Piezoelectric effects translate mechanical motion into electricity and vice versa, energizing a variety of electronic transducer applications as well as promising to cut power consumption in MEMS devices. Now McGill University researchers are harnessing the piezoelectric effect in quantum dots, aiming for nanoscale sensors and power supplies that translate vibration into a usable signal.
The research program, led by professor Patanjali Kambhampati, has already discovered a method for producing a large electrical field in cadmium selenide quantum dots by assembling an electronic charge around their exterior. Because of the dots' small size—only 10 to 50 atoms, or about 10 nanometers, in diameter—the internal electric field can be enormous, producing immediate expansion and contractions cycles in under a trillionth of a second, according to the researchers.
Migration of charges to the surface of a quantum dot produces a piezoelectric force, causing the dot to vibrate. The higher the number of charges going to the surface, the higher the amplitude of vibration.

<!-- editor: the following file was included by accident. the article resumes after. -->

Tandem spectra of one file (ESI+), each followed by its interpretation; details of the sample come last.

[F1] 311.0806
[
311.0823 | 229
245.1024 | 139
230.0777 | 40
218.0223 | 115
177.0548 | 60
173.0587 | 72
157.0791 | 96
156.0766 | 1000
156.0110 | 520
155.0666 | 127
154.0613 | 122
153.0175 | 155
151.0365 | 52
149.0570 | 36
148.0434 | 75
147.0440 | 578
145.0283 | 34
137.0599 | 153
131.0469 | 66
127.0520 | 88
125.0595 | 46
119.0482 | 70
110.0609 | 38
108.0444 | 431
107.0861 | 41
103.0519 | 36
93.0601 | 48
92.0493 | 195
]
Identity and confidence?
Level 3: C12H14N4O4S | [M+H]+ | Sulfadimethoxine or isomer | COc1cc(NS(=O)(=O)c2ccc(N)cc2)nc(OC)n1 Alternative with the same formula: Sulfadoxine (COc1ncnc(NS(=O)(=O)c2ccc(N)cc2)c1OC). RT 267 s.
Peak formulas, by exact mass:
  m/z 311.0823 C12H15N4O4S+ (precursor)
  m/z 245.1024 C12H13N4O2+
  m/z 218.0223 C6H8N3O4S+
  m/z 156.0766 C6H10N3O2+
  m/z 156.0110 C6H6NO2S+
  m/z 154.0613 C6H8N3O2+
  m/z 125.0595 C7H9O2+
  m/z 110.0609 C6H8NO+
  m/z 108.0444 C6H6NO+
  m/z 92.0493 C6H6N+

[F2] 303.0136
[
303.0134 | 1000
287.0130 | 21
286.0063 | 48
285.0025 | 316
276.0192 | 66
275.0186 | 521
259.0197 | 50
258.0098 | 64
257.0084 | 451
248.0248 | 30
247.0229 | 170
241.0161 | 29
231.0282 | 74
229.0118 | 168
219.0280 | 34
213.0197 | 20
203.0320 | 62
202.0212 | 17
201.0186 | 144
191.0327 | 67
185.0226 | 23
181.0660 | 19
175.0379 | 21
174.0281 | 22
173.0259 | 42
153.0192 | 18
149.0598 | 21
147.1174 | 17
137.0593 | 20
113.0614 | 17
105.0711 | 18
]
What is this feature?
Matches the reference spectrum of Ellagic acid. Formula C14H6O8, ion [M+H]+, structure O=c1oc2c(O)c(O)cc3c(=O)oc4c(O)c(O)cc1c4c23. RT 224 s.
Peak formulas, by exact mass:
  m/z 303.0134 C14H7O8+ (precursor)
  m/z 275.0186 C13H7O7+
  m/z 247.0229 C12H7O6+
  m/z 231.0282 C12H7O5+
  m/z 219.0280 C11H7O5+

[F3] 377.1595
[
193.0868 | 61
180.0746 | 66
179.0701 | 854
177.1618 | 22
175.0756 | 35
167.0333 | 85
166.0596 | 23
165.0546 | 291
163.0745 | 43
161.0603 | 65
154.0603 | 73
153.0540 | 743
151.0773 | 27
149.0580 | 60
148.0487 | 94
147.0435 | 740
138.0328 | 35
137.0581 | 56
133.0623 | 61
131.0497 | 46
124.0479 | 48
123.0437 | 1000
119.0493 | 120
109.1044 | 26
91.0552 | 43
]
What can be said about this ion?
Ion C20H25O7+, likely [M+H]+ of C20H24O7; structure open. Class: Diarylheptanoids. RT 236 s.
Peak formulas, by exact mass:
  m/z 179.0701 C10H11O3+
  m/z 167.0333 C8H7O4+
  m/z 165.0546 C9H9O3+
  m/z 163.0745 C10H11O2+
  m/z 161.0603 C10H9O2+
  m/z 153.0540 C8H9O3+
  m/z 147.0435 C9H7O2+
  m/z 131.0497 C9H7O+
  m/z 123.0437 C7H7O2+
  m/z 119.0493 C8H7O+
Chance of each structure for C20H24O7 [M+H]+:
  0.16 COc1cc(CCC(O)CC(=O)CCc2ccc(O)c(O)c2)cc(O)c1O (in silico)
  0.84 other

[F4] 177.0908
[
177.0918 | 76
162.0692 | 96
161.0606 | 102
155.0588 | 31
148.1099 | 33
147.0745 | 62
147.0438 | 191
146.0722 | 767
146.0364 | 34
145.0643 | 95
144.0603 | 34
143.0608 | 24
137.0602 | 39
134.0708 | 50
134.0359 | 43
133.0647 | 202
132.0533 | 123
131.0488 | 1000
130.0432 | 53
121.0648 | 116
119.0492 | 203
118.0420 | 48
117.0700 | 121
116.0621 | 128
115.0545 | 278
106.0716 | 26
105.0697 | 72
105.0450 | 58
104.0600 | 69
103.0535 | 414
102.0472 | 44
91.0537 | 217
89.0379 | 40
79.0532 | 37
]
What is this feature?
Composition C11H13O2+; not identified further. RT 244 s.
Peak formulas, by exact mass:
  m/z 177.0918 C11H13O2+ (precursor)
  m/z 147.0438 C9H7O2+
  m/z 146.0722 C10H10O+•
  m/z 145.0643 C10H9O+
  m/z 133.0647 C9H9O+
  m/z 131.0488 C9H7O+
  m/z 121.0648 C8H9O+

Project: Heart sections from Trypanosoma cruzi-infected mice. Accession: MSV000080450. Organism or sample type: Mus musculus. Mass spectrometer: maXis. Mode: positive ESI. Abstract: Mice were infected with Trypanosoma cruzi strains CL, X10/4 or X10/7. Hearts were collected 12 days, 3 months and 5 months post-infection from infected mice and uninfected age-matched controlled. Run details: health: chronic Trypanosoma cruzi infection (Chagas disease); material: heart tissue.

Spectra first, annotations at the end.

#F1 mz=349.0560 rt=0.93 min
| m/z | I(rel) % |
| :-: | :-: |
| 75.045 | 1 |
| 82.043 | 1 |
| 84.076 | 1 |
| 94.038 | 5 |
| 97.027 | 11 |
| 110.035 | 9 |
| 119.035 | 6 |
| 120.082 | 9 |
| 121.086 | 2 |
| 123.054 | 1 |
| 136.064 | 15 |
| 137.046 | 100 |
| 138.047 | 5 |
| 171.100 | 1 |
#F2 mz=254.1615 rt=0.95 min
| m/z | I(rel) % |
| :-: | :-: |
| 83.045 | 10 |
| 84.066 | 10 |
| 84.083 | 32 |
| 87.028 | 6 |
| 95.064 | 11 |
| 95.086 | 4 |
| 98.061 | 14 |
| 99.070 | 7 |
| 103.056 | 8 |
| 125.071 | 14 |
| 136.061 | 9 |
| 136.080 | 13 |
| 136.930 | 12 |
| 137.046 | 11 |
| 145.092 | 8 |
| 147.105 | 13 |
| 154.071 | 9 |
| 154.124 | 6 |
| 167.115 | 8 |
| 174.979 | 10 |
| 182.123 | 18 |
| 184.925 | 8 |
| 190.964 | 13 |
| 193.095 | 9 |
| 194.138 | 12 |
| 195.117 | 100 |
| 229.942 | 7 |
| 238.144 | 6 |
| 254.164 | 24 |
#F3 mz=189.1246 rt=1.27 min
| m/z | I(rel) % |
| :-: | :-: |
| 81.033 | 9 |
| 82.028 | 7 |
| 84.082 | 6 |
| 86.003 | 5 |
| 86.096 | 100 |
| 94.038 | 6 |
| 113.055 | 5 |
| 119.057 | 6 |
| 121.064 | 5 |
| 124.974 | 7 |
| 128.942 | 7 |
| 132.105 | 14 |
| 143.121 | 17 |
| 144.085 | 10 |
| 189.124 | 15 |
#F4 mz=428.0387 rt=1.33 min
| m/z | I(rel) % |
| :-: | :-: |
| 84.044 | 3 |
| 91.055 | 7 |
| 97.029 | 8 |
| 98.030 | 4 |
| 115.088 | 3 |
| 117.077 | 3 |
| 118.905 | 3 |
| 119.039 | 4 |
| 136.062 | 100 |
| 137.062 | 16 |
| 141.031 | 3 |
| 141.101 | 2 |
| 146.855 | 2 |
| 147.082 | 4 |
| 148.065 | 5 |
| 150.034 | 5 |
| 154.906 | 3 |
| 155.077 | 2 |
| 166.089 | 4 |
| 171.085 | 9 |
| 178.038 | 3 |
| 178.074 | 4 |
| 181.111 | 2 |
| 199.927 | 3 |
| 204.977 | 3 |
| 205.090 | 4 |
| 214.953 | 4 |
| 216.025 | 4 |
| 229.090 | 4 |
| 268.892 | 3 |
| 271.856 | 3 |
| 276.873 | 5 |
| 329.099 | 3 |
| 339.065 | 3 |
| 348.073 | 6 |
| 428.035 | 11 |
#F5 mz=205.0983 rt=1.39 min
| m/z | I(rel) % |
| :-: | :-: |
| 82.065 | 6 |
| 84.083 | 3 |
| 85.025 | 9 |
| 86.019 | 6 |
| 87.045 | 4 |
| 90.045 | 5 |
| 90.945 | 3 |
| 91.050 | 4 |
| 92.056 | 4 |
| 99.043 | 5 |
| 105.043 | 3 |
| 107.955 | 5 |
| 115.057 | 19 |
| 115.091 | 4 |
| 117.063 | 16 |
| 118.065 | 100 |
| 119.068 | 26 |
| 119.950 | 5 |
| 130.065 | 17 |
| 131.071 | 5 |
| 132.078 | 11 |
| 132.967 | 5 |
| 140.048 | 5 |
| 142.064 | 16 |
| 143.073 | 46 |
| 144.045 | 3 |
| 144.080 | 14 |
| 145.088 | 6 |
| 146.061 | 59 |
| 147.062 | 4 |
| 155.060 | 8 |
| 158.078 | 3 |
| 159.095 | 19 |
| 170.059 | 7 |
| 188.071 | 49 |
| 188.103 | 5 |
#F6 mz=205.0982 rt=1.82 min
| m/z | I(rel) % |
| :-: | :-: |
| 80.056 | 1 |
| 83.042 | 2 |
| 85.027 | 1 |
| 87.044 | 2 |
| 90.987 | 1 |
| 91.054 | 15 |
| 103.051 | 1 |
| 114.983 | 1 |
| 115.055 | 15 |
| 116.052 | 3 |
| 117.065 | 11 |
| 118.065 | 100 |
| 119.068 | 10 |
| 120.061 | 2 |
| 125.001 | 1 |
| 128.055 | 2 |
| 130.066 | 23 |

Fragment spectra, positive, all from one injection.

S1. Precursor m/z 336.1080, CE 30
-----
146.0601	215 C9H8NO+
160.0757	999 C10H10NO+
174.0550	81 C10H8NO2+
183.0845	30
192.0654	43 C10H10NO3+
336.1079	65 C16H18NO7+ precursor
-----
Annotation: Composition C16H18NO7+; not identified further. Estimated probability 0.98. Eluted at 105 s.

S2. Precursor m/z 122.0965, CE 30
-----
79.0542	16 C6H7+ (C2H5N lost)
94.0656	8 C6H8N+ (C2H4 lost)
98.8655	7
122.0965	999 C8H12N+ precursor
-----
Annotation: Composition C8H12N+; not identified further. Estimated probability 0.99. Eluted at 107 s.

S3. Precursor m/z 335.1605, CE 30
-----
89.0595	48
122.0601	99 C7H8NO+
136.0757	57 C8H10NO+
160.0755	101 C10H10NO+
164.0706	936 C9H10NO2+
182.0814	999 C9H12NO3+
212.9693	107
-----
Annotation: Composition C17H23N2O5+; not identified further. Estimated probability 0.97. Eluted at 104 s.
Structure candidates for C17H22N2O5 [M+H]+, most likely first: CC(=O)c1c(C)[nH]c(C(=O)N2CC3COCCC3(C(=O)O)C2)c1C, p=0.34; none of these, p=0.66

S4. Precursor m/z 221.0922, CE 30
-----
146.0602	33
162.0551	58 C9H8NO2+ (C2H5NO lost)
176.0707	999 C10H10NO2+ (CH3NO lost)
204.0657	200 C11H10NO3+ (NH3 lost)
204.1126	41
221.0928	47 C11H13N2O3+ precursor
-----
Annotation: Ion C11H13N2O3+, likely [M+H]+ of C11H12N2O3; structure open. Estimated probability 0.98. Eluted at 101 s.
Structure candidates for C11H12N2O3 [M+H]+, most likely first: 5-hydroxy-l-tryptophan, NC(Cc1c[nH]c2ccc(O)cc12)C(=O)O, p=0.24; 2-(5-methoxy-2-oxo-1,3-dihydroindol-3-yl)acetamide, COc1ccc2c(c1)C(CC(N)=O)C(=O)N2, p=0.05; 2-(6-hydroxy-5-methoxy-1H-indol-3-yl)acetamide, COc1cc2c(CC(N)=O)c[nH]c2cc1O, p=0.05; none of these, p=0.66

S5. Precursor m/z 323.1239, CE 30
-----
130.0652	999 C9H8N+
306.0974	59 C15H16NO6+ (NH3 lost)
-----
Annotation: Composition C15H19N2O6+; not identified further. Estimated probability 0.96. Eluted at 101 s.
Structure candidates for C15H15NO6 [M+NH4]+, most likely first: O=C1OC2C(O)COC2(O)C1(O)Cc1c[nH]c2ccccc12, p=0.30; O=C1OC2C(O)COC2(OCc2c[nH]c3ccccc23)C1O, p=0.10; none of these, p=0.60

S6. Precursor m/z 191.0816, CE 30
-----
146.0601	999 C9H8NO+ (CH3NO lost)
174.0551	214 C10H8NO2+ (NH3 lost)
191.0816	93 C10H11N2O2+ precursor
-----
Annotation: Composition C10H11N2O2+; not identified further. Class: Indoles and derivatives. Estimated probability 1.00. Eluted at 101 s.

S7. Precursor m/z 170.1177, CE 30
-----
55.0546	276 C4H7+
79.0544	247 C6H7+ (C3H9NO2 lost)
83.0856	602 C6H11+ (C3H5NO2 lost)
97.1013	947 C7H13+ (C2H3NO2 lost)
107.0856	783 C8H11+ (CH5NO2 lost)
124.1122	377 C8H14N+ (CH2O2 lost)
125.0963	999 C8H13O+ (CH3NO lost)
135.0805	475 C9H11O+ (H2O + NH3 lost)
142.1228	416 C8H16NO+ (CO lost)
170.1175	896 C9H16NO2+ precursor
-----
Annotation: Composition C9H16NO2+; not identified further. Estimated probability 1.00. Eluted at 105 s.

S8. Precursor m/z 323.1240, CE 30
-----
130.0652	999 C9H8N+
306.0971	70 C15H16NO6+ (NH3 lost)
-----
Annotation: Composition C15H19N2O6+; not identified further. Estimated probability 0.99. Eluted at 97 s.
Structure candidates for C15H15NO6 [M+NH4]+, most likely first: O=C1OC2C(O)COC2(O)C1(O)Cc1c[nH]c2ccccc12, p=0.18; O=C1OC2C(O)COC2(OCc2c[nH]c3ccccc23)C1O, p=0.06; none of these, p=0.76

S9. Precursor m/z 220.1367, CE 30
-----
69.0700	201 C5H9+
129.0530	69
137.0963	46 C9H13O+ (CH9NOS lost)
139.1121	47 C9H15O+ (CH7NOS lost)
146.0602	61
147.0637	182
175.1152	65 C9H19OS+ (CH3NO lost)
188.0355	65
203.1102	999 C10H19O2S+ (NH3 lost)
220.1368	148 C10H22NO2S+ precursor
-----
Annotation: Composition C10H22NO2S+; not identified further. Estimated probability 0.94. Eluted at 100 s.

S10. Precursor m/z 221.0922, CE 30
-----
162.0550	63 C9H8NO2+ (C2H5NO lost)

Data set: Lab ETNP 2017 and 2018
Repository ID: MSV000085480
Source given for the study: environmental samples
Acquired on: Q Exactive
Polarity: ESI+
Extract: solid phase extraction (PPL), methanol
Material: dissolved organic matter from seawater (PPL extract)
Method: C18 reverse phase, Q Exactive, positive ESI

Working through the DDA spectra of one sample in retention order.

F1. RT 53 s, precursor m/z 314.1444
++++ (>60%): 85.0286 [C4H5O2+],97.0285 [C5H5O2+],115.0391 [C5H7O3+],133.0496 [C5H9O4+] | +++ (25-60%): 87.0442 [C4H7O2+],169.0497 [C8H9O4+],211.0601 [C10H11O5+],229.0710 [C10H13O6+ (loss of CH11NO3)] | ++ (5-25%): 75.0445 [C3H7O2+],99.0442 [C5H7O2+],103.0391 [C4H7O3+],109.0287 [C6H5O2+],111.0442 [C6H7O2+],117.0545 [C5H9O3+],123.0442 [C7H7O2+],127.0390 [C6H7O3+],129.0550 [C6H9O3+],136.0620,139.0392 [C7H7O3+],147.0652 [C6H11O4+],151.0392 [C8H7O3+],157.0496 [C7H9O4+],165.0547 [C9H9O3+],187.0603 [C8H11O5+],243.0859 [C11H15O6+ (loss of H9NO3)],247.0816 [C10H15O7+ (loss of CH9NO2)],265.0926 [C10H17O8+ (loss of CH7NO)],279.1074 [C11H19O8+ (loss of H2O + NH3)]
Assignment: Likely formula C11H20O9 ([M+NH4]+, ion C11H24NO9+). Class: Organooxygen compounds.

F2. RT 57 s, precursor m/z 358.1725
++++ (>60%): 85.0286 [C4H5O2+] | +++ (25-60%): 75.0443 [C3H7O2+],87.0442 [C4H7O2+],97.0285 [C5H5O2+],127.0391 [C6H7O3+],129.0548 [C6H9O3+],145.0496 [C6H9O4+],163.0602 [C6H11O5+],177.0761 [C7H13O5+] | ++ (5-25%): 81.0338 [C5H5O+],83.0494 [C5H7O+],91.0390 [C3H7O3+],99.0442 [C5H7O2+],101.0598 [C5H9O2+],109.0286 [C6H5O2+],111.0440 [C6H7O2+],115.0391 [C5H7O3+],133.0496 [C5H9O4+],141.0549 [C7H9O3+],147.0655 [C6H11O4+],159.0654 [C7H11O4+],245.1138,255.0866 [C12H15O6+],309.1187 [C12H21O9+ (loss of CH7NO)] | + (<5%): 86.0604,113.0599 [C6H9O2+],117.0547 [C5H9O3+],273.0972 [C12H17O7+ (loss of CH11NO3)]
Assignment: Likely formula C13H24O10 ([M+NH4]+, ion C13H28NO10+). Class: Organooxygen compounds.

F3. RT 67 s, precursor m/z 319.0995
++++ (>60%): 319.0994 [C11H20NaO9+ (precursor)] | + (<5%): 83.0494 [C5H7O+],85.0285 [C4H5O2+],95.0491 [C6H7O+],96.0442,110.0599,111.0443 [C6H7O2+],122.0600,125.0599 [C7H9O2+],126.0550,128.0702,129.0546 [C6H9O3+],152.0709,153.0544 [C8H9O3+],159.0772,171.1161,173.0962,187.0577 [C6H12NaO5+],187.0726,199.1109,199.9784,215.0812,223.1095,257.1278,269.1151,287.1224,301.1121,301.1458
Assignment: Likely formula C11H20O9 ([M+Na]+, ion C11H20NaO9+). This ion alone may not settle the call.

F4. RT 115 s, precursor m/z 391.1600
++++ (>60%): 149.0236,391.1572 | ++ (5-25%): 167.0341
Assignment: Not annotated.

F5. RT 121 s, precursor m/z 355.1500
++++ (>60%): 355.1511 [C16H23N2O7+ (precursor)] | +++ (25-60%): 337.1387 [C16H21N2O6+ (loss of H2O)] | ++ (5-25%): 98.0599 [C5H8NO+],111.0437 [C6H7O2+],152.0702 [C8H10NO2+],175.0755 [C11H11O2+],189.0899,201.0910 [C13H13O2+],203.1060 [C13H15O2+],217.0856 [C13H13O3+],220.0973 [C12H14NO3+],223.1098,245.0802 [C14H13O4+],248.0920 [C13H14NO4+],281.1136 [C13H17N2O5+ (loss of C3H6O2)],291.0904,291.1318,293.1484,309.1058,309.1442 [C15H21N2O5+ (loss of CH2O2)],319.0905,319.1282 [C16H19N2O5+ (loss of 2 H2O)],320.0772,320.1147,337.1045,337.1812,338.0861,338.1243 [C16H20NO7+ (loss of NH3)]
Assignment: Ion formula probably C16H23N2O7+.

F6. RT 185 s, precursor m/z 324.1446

The team currently is learning to control the frequency and size of the induced vibration, with an eye toward controlling the switching time of future electronic devices based on the effect. Once control of the vibrations is achieved, the researchers plan to try reversing the effect, hoping to produce a relatively large voltage from a tiny, environmentally induced compression.
Applications could include measuring the pressure in a fluid noninvasively by adding piezoelectric quantum dots, energizing them with a laser and then measuring the piezoelectrically induced vibrations.
The research team includes doctoral candidate Pooja Tyagi. Funding agencies include the Canada Foundation for Innovation, the Natural Sciences and Engineering Research Council of Canada and Fonds Québécois de la Recherche sur la Nature et les Technologies.